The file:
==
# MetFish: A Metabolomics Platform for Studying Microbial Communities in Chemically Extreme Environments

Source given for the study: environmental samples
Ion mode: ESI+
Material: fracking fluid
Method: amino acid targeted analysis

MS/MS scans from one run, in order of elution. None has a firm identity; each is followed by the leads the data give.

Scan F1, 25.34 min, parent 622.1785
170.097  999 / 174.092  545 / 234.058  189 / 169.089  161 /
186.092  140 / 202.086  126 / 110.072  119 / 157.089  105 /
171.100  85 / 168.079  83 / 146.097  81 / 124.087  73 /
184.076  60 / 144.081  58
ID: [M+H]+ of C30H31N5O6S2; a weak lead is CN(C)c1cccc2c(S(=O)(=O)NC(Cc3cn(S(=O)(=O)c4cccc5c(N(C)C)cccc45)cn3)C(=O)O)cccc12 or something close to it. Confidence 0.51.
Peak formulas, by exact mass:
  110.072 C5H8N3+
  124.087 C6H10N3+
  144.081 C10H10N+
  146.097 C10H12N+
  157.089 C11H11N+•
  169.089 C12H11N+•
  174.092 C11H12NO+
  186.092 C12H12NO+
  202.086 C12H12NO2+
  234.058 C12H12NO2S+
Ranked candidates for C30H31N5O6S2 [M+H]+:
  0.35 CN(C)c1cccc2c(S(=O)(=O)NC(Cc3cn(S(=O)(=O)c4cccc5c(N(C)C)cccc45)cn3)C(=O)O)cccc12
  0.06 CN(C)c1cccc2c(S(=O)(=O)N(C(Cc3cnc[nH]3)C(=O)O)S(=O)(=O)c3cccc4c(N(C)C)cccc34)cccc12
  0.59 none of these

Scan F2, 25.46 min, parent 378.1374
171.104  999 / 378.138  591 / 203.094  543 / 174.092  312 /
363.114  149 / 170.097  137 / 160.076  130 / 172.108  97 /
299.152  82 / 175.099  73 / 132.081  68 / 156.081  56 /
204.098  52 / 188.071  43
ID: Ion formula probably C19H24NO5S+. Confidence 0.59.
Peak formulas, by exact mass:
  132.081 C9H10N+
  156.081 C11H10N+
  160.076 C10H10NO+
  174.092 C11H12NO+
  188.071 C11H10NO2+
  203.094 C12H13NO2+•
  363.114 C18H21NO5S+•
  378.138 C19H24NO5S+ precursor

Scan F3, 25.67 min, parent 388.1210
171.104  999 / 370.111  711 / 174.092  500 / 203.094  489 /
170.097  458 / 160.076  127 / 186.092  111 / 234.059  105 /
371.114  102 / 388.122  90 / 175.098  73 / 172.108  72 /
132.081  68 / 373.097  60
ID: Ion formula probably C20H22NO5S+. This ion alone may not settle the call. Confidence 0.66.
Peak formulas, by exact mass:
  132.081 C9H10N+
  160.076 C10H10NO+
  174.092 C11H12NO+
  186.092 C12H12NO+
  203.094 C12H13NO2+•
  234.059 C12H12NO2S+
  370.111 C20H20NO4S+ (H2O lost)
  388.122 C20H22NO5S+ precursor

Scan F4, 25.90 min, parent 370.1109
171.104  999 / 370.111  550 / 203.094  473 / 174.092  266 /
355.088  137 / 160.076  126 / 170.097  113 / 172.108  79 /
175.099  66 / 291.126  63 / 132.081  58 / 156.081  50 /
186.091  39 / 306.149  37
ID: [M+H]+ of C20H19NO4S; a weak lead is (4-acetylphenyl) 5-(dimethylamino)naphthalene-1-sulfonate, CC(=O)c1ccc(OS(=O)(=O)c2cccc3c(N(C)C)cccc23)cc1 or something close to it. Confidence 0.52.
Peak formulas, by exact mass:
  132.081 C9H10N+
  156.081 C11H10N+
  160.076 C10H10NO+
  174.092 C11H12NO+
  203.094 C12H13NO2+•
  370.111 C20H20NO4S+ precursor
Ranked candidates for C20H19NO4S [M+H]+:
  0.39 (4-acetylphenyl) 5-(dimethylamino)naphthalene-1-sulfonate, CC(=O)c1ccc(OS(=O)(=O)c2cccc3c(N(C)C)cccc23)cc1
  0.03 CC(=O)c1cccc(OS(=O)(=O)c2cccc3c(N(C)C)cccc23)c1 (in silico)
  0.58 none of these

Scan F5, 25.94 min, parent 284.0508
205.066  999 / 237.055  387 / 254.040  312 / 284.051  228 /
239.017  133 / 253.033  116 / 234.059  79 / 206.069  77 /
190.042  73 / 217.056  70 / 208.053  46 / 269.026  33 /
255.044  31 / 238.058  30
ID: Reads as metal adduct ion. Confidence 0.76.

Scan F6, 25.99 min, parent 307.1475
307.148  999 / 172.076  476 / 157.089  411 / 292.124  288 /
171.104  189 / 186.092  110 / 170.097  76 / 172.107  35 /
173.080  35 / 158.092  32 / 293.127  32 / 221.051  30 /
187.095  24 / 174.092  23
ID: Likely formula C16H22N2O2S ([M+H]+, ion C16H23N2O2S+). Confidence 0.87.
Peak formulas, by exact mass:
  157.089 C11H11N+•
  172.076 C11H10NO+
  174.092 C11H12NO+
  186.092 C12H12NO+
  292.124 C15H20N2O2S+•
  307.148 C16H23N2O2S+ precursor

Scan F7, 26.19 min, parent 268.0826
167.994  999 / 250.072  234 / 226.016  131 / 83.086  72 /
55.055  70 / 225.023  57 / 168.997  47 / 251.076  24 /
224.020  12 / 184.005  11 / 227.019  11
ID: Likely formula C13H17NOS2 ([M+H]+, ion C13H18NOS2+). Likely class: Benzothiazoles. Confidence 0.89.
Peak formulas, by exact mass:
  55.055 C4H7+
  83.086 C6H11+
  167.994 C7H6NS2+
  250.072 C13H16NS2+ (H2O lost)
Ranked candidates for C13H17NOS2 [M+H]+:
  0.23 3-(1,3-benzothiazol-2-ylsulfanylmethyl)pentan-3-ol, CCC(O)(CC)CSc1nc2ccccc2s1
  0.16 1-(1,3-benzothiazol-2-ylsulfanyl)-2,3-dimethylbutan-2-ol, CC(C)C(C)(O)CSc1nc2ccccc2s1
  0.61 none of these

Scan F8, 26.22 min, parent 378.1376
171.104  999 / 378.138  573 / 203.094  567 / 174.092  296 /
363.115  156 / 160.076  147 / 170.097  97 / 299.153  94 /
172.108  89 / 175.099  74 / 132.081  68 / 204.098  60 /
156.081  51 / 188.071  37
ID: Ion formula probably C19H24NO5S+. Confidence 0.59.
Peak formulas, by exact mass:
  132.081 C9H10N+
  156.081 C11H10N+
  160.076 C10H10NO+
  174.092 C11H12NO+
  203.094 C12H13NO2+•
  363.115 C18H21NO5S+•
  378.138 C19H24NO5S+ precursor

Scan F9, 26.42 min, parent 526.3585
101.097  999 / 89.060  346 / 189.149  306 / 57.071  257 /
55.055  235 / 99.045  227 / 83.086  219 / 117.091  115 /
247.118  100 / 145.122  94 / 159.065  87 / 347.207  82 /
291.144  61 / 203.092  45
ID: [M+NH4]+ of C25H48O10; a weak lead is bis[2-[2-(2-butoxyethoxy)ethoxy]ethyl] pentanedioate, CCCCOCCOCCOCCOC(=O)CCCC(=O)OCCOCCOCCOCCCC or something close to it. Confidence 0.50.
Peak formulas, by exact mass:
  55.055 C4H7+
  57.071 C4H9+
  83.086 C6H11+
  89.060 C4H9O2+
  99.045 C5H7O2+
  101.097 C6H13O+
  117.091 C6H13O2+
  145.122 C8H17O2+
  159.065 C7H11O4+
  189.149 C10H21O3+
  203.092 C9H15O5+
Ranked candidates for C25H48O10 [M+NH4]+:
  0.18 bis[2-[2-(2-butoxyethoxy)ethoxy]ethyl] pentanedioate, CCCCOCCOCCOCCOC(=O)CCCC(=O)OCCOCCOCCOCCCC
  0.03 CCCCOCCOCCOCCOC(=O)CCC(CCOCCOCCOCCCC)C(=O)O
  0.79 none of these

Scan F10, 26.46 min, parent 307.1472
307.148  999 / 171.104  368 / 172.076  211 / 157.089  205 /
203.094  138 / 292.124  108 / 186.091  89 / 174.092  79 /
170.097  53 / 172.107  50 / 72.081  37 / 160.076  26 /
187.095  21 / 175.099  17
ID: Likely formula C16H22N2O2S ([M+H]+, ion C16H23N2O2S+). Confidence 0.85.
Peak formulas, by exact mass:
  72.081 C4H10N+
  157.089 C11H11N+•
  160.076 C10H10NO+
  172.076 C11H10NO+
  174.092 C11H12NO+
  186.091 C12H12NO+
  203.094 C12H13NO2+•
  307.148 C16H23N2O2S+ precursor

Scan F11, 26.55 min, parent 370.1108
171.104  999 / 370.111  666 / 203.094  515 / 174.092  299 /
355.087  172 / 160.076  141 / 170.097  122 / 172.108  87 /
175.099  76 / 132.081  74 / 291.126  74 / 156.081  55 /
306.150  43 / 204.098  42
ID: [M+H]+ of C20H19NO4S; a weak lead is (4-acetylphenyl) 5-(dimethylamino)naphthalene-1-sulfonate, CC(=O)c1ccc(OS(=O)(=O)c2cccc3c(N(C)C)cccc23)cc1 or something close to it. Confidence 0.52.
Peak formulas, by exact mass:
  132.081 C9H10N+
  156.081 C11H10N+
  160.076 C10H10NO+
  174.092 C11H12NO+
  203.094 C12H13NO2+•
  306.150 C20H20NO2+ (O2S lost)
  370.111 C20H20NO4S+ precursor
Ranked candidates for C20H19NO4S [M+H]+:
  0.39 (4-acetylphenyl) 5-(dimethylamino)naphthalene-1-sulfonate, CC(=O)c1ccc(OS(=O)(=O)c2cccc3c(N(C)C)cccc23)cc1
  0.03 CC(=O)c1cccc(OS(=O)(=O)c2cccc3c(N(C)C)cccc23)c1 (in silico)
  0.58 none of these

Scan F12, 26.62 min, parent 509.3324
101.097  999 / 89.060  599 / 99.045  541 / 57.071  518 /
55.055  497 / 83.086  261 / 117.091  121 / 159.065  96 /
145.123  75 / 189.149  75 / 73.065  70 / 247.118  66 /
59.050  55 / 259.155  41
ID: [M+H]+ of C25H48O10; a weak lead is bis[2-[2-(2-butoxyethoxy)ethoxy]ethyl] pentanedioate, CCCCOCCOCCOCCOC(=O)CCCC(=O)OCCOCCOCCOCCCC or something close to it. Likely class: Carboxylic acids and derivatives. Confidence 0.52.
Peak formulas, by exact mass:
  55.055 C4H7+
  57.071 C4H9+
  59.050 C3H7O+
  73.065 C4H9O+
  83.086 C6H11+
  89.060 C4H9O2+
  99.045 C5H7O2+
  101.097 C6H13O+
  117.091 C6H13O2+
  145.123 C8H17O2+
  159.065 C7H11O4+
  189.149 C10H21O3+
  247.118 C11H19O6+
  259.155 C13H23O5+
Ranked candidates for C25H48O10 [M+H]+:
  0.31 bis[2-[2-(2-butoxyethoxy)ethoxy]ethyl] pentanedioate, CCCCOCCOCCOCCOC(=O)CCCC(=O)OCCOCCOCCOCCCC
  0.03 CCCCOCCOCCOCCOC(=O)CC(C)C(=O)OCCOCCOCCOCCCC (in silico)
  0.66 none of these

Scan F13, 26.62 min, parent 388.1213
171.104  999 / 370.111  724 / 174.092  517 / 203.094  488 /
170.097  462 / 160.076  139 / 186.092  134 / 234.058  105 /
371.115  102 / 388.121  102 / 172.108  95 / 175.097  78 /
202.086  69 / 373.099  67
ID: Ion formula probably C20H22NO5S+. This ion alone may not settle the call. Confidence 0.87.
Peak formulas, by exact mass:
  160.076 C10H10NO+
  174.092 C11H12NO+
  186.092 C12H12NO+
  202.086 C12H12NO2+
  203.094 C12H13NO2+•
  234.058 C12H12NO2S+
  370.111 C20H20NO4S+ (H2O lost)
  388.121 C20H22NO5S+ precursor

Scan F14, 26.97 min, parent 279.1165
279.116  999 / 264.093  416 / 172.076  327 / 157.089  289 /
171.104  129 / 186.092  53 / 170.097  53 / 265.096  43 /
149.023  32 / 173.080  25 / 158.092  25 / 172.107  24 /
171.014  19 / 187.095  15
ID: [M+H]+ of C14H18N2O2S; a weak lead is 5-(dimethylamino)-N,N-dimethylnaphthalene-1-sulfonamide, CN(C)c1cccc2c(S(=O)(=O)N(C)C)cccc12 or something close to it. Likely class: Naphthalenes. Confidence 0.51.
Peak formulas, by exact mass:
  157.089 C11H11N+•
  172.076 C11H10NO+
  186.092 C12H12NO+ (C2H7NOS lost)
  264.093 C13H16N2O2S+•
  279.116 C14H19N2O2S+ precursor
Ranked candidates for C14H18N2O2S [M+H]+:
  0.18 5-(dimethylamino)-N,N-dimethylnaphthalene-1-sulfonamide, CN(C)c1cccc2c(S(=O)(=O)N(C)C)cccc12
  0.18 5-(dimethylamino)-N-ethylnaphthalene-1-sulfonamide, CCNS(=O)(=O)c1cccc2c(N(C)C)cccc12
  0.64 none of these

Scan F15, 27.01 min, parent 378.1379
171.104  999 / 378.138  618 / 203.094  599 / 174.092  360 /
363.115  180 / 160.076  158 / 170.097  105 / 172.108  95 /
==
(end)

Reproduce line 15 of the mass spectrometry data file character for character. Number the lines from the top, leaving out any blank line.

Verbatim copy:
  124.087 C6H10N3+